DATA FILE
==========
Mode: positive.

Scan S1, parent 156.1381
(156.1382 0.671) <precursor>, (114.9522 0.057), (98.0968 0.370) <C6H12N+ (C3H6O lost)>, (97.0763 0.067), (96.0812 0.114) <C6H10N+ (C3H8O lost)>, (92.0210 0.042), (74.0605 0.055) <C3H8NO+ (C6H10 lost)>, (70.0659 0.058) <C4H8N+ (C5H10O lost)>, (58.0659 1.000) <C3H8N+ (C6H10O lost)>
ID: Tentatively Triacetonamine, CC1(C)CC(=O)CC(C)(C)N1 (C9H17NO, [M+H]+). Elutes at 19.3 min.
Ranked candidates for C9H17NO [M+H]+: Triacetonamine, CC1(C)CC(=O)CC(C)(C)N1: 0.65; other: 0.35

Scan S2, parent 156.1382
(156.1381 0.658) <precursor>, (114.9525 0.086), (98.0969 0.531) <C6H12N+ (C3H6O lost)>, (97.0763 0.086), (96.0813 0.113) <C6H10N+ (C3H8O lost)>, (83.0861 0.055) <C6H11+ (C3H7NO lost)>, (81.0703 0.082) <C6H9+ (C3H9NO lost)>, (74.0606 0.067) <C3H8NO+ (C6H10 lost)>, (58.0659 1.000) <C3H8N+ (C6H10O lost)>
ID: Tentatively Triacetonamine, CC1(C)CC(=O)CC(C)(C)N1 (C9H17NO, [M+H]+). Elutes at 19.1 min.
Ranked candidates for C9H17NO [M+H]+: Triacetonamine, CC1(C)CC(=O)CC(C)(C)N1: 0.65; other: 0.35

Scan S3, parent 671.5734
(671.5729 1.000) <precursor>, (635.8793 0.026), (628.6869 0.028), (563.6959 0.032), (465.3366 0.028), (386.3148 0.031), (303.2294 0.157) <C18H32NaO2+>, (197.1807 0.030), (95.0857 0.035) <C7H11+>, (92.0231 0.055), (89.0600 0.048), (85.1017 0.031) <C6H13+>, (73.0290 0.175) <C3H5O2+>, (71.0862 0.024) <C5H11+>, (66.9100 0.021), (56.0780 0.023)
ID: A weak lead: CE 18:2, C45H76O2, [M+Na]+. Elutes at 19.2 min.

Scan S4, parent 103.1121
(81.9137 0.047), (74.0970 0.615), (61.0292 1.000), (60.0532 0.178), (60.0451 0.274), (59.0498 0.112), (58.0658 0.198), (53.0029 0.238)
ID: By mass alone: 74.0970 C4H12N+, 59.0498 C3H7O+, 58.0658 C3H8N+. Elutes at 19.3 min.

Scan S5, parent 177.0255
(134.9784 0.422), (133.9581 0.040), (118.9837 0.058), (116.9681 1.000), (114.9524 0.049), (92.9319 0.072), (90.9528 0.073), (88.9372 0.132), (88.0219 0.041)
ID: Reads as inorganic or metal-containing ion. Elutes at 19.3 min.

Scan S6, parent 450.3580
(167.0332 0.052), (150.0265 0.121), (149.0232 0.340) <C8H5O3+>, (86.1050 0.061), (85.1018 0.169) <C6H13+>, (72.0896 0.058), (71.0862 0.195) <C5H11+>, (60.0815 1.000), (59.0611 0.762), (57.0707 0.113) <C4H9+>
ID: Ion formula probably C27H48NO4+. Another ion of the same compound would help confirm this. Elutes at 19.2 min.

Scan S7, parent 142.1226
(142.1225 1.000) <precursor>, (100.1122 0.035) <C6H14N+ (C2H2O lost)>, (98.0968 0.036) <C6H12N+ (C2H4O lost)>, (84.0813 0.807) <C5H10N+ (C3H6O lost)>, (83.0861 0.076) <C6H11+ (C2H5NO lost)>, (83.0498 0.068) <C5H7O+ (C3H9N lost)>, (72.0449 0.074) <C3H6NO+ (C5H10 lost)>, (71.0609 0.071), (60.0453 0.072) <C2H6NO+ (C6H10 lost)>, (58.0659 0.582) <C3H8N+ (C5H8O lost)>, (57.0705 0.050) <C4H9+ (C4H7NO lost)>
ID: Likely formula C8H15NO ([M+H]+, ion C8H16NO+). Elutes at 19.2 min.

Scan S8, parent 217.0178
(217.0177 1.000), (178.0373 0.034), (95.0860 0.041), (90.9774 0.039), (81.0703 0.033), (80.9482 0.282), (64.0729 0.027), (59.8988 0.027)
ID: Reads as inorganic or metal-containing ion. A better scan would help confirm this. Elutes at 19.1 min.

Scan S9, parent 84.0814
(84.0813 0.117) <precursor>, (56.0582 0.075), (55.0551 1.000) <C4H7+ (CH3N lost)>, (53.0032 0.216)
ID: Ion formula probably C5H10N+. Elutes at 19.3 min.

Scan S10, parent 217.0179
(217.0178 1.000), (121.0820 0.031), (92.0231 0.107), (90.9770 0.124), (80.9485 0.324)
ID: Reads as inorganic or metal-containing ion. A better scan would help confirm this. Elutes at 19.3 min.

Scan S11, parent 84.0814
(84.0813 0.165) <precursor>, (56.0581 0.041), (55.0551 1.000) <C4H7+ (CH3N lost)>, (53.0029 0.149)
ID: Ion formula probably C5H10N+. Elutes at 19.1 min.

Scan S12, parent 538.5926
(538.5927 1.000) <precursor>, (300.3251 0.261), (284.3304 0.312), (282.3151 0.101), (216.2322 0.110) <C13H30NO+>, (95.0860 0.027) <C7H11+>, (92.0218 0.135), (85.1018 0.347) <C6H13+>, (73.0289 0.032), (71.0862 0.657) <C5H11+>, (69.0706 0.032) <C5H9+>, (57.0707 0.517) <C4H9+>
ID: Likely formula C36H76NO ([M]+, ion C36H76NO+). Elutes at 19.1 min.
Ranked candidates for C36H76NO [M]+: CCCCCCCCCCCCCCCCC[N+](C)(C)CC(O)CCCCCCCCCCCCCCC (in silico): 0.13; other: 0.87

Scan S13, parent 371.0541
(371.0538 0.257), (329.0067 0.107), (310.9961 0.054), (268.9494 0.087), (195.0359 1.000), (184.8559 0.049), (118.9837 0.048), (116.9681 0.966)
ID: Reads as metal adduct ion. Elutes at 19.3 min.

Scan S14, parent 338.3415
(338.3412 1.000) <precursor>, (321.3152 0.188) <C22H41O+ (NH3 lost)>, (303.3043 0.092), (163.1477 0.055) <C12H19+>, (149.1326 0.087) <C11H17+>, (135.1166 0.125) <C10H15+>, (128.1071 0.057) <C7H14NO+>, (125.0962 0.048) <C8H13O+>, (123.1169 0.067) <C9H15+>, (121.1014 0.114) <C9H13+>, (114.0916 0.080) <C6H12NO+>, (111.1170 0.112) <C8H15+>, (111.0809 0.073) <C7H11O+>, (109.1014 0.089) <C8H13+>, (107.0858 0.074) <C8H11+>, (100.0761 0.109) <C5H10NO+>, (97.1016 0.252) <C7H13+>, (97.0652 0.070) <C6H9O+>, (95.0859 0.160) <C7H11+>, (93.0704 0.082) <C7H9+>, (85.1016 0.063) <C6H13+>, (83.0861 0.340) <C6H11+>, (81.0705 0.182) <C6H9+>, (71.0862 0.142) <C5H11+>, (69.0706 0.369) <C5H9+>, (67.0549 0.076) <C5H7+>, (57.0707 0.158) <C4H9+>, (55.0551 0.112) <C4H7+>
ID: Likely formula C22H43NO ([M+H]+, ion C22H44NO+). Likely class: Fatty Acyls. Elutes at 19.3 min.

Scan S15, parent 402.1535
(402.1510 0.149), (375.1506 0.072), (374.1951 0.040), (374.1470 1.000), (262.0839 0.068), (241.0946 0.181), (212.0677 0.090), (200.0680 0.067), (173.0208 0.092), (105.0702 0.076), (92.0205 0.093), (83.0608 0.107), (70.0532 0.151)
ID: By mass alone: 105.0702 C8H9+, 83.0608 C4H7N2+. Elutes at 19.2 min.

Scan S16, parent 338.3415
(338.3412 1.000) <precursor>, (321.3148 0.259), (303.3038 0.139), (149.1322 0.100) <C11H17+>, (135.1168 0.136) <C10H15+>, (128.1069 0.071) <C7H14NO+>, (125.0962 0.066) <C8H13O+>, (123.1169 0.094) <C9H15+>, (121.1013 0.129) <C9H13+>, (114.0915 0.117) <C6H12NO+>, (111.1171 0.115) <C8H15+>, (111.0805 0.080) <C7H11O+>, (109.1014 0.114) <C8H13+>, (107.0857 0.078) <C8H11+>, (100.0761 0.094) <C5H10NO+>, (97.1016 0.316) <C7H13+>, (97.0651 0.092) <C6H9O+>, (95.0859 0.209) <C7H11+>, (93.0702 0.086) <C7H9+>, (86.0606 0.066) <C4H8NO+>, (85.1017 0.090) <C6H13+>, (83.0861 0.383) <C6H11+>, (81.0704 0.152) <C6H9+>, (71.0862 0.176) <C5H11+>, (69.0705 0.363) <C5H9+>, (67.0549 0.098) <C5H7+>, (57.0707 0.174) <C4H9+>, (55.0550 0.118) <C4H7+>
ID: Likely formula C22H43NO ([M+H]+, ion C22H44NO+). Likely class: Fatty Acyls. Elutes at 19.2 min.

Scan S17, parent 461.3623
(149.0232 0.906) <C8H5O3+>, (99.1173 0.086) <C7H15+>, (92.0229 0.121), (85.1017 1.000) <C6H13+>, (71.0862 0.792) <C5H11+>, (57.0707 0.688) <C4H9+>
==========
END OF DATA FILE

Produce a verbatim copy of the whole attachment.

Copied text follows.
Mode: positive.

Scan S1, parent 156.1381
(156.1382 0.671) <precursor>, (114.9522 0.057), (98.0968 0.370) <C6H12N+ (C3H6O lost)>, (97.0763 0.067), (96.0812 0.114) <C6H10N+ (C3H8O lost)>, (92.0210 0.042), (74.0605 0.055) <C3H8NO+ (C6H10 lost)>, (70.0659 0.058) <C4H8N+ (C5H10O lost)>, (58.0659 1.000) <C3H8N+ (C6H10O lost)>
ID: Tentatively Triacetonamine, CC1(C)CC(=O)CC(C)(C)N1 (C9H17NO, [M+H]+). Elutes at 19.3 min.
Ranked candidates for C9H17NO [M+H]+: Triacetonamine, CC1(C)CC(=O)CC(C)(C)N1: 0.65; other: 0.35

Scan S2, parent 156.1382
(156.1381 0.658) <precursor>, (114.9525 0.086), (98.0969 0.531) <C6H12N+ (C3H6O lost)>, (97.0763 0.086), (96.0813 0.113) <C6H10N+ (C3H8O lost)>, (83.0861 0.055) <C6H11+ (C3H7NO lost)>, (81.0703 0.082) <C6H9+ (C3H9NO lost)>, (74.0606 0.067) <C3H8NO+ (C6H10 lost)>, (58.0659 1.000) <C3H8N+ (C6H10O lost)>
ID: Tentatively Triacetonamine, CC1(C)CC(=O)CC(C)(C)N1 (C9H17NO, [M+H]+). Elutes at 19.1 min.
Ranked candidates for C9H17NO [M+H]+: Triacetonamine, CC1(C)CC(=O)CC(C)(C)N1: 0.65; other: 0.35

Scan S3, parent 671.5734
(671.5729 1.000) <precursor>, (635.8793 0.026), (628.6869 0.028), (563.6959 0.032), (465.3366 0.028), (386.3148 0.031), (303.2294 0.157) <C18H32NaO2+>, (197.1807 0.030), (95.0857 0.035) <C7H11+>, (92.0231 0.055), (89.0600 0.048), (85.1017 0.031) <C6H13+>, (73.0290 0.175) <C3H5O2+>, (71.0862 0.024) <C5H11+>, (66.9100 0.021), (56.0780 0.023)
ID: A weak lead: CE 18:2, C45H76O2, [M+Na]+. Elutes at 19.2 min.

Scan S4, parent 103.1121
(81.9137 0.047), (74.0970 0.615), (61.0292 1.000), (60.0532 0.178), (60.0451 0.274), (59.0498 0.112), (58.0658 0.198), (53.0029 0.238)
ID: By mass alone: 74.0970 C4H12N+, 59.0498 C3H7O+, 58.0658 C3H8N+. Elutes at 19.3 min.

Scan S5, parent 177.0255
(134.9784 0.422), (133.9581 0.040), (118.9837 0.058), (116.9681 1.000), (114.9524 0.049), (92.9319 0.072), (90.9528 0.073), (88.9372 0.132), (88.0219 0.041)
ID: Reads as inorganic or metal-containing ion. Elutes at 19.3 min.

Scan S6, parent 450.3580
(167.0332 0.052), (150.0265 0.121), (149.0232 0.340) <C8H5O3+>, (86.1050 0.061), (85.1018 0.169) <C6H13+>, (72.0896 0.058), (71.0862 0.195) <C5H11+>, (60.0815 1.000), (59.0611 0.762), (57.0707 0.113) <C4H9+>
ID: Ion formula probably C27H48NO4+. Another ion of the same compound would help confirm this. Elutes at 19.2 min.

Scan S7, parent 142.1226
(142.1225 1.000) <precursor>, (100.1122 0.035) <C6H14N+ (C2H2O lost)>, (98.0968 0.036) <C6H12N+ (C2H4O lost)>, (84.0813 0.807) <C5H10N+ (C3H6O lost)>, (83.0861 0.076) <C6H11+ (C2H5NO lost)>, (83.0498 0.068) <C5H7O+ (C3H9N lost)>, (72.0449 0.074) <C3H6NO+ (C5H10 lost)>, (71.0609 0.071), (60.0453 0.072) <C2H6NO+ (C6H10 lost)>, (58.0659 0.582) <C3H8N+ (C5H8O lost)>, (57.0705 0.050) <C4H9+ (C4H7NO lost)>
ID: Likely formula C8H15NO ([M+H]+, ion C8H16NO+). Elutes at 19.2 min.

Scan S8, parent 217.0178
(217.0177 1.000), (178.0373 0.034), (95.0860 0.041), (90.9774 0.039), (81.0703 0.033), (80.9482 0.282), (64.0729 0.027), (59.8988 0.027)
ID: Reads as inorganic or metal-containing ion. A better scan would help confirm this. Elutes at 19.1 min.

Scan S9, parent 84.0814
(84.0813 0.117) <precursor>, (56.0582 0.075), (55.0551 1.000) <C4H7+ (CH3N lost)>, (53.0032 0.216)
ID: Ion formula probably C5H10N+. Elutes at 19.3 min.

Scan S10, parent 217.0179
(217.0178 1.000), (121.0820 0.031), (92.0231 0.107), (90.9770 0.124), (80.9485 0.324)
ID: Reads as inorganic or metal-containing ion. A better scan would help confirm this. Elutes at 19.3 min.

Scan S11, parent 84.0814
(84.0813 0.165) <precursor>, (56.0581 0.041), (55.0551 1.000) <C4H7+ (CH3N lost)>, (53.0029 0.149)
ID: Ion formula probably C5H10N+. Elutes at 19.1 min.

Scan S12, parent 538.5926
(538.5927 1.000) <precursor>, (300.3251 0.261), (284.3304 0.312), (282.3151 0.101), (216.2322 0.110) <C13H30NO+>, (95.0860 0.027) <C7H11+>, (92.0218 0.135), (85.1018 0.347) <C6H13+>, (73.0289 0.032), (71.0862 0.657) <C5H11+>, (69.0706 0.032) <C5H9+>, (57.0707 0.517) <C4H9+>
ID: Likely formula C36H76NO ([M]+, ion C36H76NO+). Elutes at 19.1 min.
Ranked candidates for C36H76NO [M]+: CCCCCCCCCCCCCCCCC[N+](C)(C)CC(O)CCCCCCCCCCCCCCC (in silico): 0.13; other: 0.87

Scan S13, parent 371.0541
(371.0538 0.257), (329.0067 0.107), (310.9961 0.054), (268.9494 0.087), (195.0359 1.000), (184.8559 0.049), (118.9837 0.048), (116.9681 0.966)
ID: Reads as metal adduct ion. Elutes at 19.3 min.

Scan S14, parent 338.3415
(338.3412 1.000) <precursor>, (321.3152 0.188) <C22H41O+ (NH3 lost)>, (303.3043 0.092), (163.1477 0.055) <C12H19+>, (149.1326 0.087) <C11H17+>, (135.1166 0.125) <C10H15+>, (128.1071 0.057) <C7H14NO+>, (125.0962 0.048) <C8H13O+>, (123.1169 0.067) <C9H15+>, (121.1014 0.114) <C9H13+>, (114.0916 0.080) <C6H12NO+>, (111.1170 0.112) <C8H15+>, (111.0809 0.073) <C7H11O+>, (109.1014 0.089) <C8H13+>, (107.0858 0.074) <C8H11+>, (100.0761 0.109) <C5H10NO+>, (97.1016 0.252) <C7H13+>, (97.0652 0.070) <C6H9O+>, (95.0859 0.160) <C7H11+>, (93.0704 0.082) <C7H9+>, (85.1016 0.063) <C6H13+>, (83.0861 0.340) <C6H11+>, (81.0705 0.182) <C6H9+>, (71.0862 0.142) <C5H11+>, (69.0706 0.369) <C5H9+>, (67.0549 0.076) <C5H7+>, (57.0707 0.158) <C4H9+>, (55.0551 0.112) <C4H7+>
ID: Likely formula C22H43NO ([M+H]+, ion C22H44NO+). Likely class: Fatty Acyls. Elutes at 19.3 min.

Scan S15, parent 402.1535
(402.1510 0.149), (375.1506 0.072), (374.1951 0.040), (374.1470 1.000), (262.0839 0.068), (241.0946 0.181), (212.0677 0.090), (200.0680 0.067), (173.0208 0.092), (105.0702 0.076), (92.0205 0.093), (83.0608 0.107), (70.0532 0.151)
ID: By mass alone: 105.0702 C8H9+, 83.0608 C4H7N2+. Elutes at 19.2 min.

Scan S16, parent 338.3415
(338.3412 1.000) <precursor>, (321.3148 0.259), (303.3038 0.139), (149.1322 0.100) <C11H17+>, (135.1168 0.136) <C10H15+>, (128.1069 0.071) <C7H14NO+>, (125.0962 0.066) <C8H13O+>, (123.1169 0.094) <C9H15+>, (121.1013 0.129) <C9H13+>, (114.0915 0.117) <C6H12NO+>, (111.1171 0.115) <C8H15+>, (111.0805 0.080) <C7H11O+>, (109.1014 0.114) <C8H13+>, (107.0857 0.078) <C8H11+>, (100.0761 0.094) <C5H10NO+>, (97.1016 0.316) <C7H13+>, (97.0651 0.092) <C6H9O+>, (95.0859 0.209) <C7H11+>, (93.0702 0.086) <C7H9+>, (86.0606 0.066) <C4H8NO+>, (85.1017 0.090) <C6H13+>, (83.0861 0.383) <C6H11+>, (81.0704 0.152) <C6H9+>, (71.0862 0.176) <C5H11+>, (69.0705 0.363) <C5H9+>, (67.0549 0.098) <C5H7+>, (57.0707 0.174) <C4H9+>, (55.0550 0.118) <C4H7+>
ID: Likely formula C22H43NO ([M+H]+, ion C22H44NO+). Likely class: Fatty Acyls. Elutes at 19.2 min.

Scan S17, parent 461.3623
(149.0232 0.906) <C8H5O3+>, (99.1173 0.086) <C7H15+>, (92.0229 0.121), (85.1017 1.000) <C6H13+>, (71.0862 0.792) <C5H11+>, (57.0707 0.688) <C4H9+>